I had just been presented with yet another list of my shortcomings as a worship leader when I drove home, brutally discouraged, and extremely confused. The house was empty, no one was home, and I knew I was in bad shape. What in the world had just happened? How in the world could I keep this ministry thing going?
In that moment of despair, it was almost as if God screamed at me: “Open the Bible to James chapter 1.”
And so I did. And I read:
Count it all joy, my brothers, when you meet trials of various kinds, for you know that the testing of your faith produces steadfastness. And let steadfastness have its full effect, that you may be perfect and complete, lacking in nothing.
If any of you lacks wisdom, let him ask God, who gives generously to all without reproach, and it will be given him. But let him ask in faith, with no doubting, for the one who doubts is like a wave of the sea that is driven and tossed by the wind. For that person must not suppose that he will receive anything from the Lord; he is a double-minded man, unstable in all his ways.
Let the lowly brother boast in his exaltation, and the rich in his humiliation, because like a flower of the grass he will pass away. For the sun rises with its scorching heat and withers the grass; its flower falls, and its beauty perishes. So also will the rich man fade away in the midst of his pursuits.
Blessed is the man who remains steadfast under trial, for when he has stood the test he will receive the crown of life, which God has promised to those who love him.
(James 1:2-12 ESV)
And just like that, God taught me some crucial lessons.
First, trials are good for me. They’re good for me because they drive me to have greater faith in Jesus. They grow me up—not in self-confidence—but in Christ-confidence. So I can persevere through discouraging trials and tests, because they have a purpose, which is to cause me to throw myself on Jesus even more. This increases my effectiveness in ministry by about 1,000 percent.
Second, God will give me wisdom. God doesn’t offer a fast-pass, a short cut or a detour around turbulence. But he promises wisdom when I ask in faith, and he will guide me through, as a God who gives generously. So I can continue to walk ahead, even when it’s actually quite miserable, because I am not on my own. This is not all riding on my shoulders, my giftedness, my leadership prowess and my navigational skills. I am following my Captain, my Lord, my King, my Ruler, my Guardian and my Defender. I will not survive in ministry because I am good at it. I will survive in ministry because God is good at it, and he tells me what to do so he can use me.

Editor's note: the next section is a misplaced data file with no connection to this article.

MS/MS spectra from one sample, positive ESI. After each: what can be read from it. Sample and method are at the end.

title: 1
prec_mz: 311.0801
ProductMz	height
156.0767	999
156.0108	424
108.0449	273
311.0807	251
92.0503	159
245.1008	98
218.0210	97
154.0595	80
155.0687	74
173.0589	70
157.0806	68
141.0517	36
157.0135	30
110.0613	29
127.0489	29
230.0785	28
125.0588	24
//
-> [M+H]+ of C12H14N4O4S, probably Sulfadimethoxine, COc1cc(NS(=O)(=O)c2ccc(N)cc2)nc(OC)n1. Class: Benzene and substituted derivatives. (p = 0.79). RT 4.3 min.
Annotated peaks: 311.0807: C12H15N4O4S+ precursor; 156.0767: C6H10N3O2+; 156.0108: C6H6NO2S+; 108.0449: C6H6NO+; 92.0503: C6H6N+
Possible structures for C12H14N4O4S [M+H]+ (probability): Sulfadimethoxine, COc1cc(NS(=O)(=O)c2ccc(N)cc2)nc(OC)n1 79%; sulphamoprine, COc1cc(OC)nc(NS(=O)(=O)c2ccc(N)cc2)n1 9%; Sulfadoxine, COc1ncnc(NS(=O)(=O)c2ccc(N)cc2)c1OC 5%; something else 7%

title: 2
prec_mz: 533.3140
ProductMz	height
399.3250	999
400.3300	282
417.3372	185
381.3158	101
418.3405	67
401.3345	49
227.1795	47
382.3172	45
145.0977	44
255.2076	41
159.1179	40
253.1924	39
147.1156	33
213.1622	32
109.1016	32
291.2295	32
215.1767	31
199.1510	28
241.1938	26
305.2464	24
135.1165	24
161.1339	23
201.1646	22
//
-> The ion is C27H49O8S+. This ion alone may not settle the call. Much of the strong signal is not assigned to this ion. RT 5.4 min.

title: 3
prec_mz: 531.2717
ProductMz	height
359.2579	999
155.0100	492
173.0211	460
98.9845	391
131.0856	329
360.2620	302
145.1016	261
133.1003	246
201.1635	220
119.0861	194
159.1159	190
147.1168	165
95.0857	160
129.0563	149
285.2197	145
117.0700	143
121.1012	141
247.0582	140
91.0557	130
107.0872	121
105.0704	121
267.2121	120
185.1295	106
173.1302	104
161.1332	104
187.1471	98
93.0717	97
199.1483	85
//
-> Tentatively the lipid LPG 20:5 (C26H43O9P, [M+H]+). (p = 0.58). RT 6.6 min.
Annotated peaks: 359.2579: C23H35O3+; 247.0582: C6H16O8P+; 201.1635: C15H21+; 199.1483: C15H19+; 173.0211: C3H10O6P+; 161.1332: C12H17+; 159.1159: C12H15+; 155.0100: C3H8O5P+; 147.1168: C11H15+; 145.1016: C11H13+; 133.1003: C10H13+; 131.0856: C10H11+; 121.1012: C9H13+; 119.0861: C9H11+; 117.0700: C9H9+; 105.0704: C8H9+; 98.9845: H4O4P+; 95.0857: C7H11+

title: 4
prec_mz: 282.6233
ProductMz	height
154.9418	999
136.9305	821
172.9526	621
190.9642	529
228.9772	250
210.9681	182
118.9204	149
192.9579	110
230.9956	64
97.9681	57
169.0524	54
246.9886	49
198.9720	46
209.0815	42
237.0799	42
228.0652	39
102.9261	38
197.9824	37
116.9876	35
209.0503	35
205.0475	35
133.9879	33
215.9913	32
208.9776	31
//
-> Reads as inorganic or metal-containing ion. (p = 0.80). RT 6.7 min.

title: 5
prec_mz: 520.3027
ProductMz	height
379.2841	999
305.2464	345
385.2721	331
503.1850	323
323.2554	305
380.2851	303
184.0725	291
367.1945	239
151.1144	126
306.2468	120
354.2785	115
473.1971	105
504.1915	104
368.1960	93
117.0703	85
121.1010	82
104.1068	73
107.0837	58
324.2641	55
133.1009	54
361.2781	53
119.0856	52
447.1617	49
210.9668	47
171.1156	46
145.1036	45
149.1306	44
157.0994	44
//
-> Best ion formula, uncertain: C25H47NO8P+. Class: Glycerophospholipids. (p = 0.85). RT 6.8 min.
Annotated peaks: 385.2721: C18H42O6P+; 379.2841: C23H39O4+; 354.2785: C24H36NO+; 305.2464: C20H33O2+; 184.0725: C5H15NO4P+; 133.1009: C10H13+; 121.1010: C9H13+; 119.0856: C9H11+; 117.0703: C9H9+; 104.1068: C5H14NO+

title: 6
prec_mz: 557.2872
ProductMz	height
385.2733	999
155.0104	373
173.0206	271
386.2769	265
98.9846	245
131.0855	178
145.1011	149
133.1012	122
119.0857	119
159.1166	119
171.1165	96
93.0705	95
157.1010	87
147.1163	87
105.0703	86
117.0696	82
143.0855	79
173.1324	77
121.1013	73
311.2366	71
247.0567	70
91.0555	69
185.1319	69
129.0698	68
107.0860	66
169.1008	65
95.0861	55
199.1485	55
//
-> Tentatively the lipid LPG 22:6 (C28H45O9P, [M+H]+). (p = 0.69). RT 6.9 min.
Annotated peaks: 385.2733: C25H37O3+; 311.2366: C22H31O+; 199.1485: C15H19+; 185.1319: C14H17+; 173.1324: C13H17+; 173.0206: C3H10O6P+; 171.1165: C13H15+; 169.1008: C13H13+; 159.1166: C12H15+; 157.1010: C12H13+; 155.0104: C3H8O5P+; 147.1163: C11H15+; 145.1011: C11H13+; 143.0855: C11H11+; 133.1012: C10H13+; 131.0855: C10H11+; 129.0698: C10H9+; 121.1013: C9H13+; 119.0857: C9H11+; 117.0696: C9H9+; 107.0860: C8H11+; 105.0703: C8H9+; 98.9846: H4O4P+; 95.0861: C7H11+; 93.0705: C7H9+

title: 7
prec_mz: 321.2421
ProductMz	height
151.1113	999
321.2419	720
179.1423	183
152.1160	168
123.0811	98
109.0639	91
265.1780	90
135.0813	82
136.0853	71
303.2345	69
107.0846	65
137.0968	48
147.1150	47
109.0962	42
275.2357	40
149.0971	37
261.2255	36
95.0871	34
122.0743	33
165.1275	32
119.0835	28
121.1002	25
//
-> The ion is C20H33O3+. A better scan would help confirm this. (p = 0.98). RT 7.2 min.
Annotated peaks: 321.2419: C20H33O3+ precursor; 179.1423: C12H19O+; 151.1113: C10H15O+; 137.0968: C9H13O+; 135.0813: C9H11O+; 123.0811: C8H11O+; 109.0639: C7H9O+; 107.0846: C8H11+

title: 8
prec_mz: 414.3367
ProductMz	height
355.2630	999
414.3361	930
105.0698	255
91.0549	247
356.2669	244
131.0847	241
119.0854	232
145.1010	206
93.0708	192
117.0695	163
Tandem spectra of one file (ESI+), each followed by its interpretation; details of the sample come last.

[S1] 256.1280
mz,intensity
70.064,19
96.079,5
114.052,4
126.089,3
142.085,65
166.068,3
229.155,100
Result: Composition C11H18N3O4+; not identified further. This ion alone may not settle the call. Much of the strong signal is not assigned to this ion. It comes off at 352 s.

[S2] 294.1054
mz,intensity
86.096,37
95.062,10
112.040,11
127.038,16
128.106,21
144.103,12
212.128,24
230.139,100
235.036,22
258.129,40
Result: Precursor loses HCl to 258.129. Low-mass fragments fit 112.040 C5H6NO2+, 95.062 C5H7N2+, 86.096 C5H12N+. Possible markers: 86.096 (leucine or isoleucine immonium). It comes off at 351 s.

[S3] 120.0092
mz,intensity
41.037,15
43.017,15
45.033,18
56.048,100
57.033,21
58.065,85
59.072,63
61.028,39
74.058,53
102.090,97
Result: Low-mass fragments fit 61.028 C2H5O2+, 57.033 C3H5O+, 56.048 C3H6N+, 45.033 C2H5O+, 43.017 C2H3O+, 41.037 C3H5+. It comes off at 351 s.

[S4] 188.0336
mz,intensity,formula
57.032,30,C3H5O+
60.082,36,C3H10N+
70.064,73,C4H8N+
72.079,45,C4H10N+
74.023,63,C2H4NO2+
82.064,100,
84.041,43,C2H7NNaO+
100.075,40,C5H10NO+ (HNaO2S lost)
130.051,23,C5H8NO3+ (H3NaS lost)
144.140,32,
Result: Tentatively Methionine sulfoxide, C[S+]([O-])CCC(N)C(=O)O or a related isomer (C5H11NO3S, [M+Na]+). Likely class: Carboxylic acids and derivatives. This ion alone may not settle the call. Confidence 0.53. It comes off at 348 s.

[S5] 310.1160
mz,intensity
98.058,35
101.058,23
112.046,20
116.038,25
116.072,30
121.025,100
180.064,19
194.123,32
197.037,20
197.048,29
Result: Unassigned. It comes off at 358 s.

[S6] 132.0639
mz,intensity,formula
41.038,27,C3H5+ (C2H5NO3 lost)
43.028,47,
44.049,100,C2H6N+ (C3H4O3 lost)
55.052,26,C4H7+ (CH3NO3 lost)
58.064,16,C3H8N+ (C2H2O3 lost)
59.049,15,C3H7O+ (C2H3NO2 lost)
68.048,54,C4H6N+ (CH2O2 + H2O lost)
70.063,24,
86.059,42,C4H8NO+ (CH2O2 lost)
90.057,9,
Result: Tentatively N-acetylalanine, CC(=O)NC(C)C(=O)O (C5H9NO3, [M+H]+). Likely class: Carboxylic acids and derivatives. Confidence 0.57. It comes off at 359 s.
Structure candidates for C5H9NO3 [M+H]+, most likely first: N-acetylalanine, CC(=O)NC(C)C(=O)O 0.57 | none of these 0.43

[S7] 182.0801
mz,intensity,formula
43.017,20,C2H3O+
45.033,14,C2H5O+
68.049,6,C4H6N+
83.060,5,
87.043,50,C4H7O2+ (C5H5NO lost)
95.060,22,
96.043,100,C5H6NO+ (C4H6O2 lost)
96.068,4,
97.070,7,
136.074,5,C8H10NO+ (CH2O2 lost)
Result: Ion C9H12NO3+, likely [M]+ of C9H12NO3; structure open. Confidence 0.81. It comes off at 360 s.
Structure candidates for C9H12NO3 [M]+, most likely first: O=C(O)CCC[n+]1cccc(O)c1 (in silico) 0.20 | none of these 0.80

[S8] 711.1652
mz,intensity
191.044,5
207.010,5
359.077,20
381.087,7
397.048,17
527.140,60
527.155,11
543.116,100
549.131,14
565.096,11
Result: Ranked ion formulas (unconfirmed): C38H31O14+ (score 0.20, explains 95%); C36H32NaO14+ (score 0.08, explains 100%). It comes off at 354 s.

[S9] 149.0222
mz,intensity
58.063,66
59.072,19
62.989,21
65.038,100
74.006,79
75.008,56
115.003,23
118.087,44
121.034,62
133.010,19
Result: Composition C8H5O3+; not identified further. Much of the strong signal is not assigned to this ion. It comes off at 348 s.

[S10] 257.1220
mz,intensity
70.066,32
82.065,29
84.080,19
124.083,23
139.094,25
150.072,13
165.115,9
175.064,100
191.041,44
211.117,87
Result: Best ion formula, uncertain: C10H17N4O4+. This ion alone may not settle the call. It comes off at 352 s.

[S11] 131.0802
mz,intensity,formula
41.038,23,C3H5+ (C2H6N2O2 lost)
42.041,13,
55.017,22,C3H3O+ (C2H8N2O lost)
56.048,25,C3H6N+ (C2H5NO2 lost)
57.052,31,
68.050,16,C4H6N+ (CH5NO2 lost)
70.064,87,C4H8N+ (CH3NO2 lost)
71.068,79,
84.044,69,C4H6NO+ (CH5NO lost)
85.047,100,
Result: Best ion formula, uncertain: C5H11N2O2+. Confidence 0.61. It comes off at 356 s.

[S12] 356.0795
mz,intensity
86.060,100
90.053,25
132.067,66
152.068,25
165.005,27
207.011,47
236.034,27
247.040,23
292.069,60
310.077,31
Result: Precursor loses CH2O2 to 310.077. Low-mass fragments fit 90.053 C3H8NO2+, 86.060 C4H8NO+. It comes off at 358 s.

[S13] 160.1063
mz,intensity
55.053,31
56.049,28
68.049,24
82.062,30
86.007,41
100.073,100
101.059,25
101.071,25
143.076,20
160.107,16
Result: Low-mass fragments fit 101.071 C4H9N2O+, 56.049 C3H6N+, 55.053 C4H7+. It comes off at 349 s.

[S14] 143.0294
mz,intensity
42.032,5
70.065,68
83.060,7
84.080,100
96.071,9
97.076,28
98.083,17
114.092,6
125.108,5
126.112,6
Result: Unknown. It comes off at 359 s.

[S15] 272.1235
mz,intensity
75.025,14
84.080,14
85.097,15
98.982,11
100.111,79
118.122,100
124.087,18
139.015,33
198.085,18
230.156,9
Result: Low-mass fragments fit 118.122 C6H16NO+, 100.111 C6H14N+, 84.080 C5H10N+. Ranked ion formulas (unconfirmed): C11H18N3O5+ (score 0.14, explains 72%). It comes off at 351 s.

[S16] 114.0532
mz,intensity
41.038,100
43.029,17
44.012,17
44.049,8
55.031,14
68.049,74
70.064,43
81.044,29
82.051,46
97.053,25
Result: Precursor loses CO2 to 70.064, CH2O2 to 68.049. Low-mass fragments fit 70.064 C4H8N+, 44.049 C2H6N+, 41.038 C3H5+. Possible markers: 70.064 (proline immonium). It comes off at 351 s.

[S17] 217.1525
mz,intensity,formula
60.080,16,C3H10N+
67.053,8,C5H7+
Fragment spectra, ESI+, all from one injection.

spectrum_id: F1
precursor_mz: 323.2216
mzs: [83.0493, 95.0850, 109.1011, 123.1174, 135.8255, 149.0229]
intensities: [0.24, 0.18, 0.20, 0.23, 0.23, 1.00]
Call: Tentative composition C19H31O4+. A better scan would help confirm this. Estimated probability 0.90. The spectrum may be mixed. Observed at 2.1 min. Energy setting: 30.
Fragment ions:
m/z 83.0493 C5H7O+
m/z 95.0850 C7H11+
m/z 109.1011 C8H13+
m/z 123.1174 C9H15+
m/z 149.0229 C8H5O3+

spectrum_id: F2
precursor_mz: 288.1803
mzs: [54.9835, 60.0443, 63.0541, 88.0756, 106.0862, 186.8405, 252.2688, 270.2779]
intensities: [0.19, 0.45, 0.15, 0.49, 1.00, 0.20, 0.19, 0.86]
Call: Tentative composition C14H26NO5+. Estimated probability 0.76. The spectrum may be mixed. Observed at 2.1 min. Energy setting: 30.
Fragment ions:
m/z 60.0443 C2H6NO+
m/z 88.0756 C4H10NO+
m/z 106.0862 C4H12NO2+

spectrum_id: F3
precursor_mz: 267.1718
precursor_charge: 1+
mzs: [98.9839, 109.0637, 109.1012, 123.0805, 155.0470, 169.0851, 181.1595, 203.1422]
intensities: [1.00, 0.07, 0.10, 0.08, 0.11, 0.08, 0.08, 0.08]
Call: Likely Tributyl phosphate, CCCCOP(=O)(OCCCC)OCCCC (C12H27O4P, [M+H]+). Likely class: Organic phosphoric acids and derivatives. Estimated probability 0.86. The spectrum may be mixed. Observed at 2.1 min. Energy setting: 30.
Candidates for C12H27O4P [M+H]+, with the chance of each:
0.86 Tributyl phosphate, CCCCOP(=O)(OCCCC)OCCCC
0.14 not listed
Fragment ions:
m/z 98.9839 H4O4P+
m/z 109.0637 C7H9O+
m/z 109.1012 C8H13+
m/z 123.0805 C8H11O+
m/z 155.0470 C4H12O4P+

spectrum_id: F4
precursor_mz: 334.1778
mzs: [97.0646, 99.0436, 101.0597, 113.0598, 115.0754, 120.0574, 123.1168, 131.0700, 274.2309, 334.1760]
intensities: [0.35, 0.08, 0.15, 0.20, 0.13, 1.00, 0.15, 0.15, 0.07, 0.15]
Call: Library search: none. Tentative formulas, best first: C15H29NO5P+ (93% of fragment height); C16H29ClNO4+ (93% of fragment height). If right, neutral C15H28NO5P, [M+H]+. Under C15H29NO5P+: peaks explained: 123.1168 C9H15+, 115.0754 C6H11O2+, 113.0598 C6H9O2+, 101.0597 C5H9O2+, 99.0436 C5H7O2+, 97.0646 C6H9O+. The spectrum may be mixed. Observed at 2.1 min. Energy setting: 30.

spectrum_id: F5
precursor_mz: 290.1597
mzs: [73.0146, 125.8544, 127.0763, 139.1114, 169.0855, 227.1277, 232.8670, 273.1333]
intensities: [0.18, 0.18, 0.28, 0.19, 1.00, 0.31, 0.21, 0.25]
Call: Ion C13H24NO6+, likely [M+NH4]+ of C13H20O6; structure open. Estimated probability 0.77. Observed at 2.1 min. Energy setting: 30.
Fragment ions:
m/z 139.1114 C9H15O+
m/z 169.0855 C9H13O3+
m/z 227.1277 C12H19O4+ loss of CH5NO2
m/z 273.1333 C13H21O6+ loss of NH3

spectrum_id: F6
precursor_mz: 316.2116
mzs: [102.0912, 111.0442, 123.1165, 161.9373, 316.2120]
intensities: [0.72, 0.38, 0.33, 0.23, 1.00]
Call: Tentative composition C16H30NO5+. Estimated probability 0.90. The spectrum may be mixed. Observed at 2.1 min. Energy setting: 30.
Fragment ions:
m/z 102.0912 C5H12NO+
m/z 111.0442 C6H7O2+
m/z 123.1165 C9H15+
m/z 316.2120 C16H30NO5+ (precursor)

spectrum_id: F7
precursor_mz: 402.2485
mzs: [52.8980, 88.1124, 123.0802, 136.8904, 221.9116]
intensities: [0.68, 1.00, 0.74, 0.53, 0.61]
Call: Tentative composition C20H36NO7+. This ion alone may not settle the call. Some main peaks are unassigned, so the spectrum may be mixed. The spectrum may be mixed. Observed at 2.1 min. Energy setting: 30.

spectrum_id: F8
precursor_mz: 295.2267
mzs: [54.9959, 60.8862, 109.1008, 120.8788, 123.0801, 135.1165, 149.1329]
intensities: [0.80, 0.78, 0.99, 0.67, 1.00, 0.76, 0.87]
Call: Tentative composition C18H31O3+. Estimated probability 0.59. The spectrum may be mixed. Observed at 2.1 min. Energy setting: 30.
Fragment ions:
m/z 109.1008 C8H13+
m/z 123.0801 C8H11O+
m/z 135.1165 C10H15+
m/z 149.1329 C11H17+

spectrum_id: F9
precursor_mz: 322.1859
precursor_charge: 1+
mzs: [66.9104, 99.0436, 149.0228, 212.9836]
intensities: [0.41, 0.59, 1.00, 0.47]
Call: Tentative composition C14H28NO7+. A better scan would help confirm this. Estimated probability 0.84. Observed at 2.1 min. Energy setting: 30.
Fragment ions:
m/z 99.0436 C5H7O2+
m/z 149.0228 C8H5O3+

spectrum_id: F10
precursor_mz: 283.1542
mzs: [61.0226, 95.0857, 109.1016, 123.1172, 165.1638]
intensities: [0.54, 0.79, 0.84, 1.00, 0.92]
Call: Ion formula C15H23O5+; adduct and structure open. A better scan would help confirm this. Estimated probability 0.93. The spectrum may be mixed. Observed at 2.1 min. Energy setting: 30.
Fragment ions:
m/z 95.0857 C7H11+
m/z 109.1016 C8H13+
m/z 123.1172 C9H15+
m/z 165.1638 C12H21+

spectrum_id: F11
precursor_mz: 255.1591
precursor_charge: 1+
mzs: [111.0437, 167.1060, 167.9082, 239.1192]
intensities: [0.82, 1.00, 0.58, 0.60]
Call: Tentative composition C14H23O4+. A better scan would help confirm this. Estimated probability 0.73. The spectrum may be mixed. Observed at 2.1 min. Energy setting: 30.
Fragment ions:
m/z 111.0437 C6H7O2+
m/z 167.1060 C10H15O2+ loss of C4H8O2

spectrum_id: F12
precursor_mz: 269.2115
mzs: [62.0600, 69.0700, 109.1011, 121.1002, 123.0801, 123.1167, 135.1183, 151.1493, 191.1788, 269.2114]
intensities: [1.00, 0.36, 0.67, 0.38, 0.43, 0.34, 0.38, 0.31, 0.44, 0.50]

Third, humility is the quality that will result in ministry longevity. Pride will inevitably lead to a withering of my fruit. It’s an unavoidable result of pride that can’t be ignored. But through disappointment, trials, tests and even humiliation, God is keeping the soil of my heart more fertile, and more aware of its need for God. So, as counterintuitive as it is, I can be grateful to God when he humbles me, however and whenever he chooses. It must mean I need it.
Finally, I have to keep the big picture in mind. My ultimate home is not a plum ministry position. My ultimate home is heaven. And until I am home, I will experience times of encouragement, and times of discouragement. I will be presented with affirmation, and I will be presented with lists of my shortcomings. And through it all, my faith is in Jesus, my wisdom comes from him and his word, and my job is to exalt him whether I’m comfortable or not. One day I will receive the crown of life, and on that day, and not a day sooner, all discouragement will cease.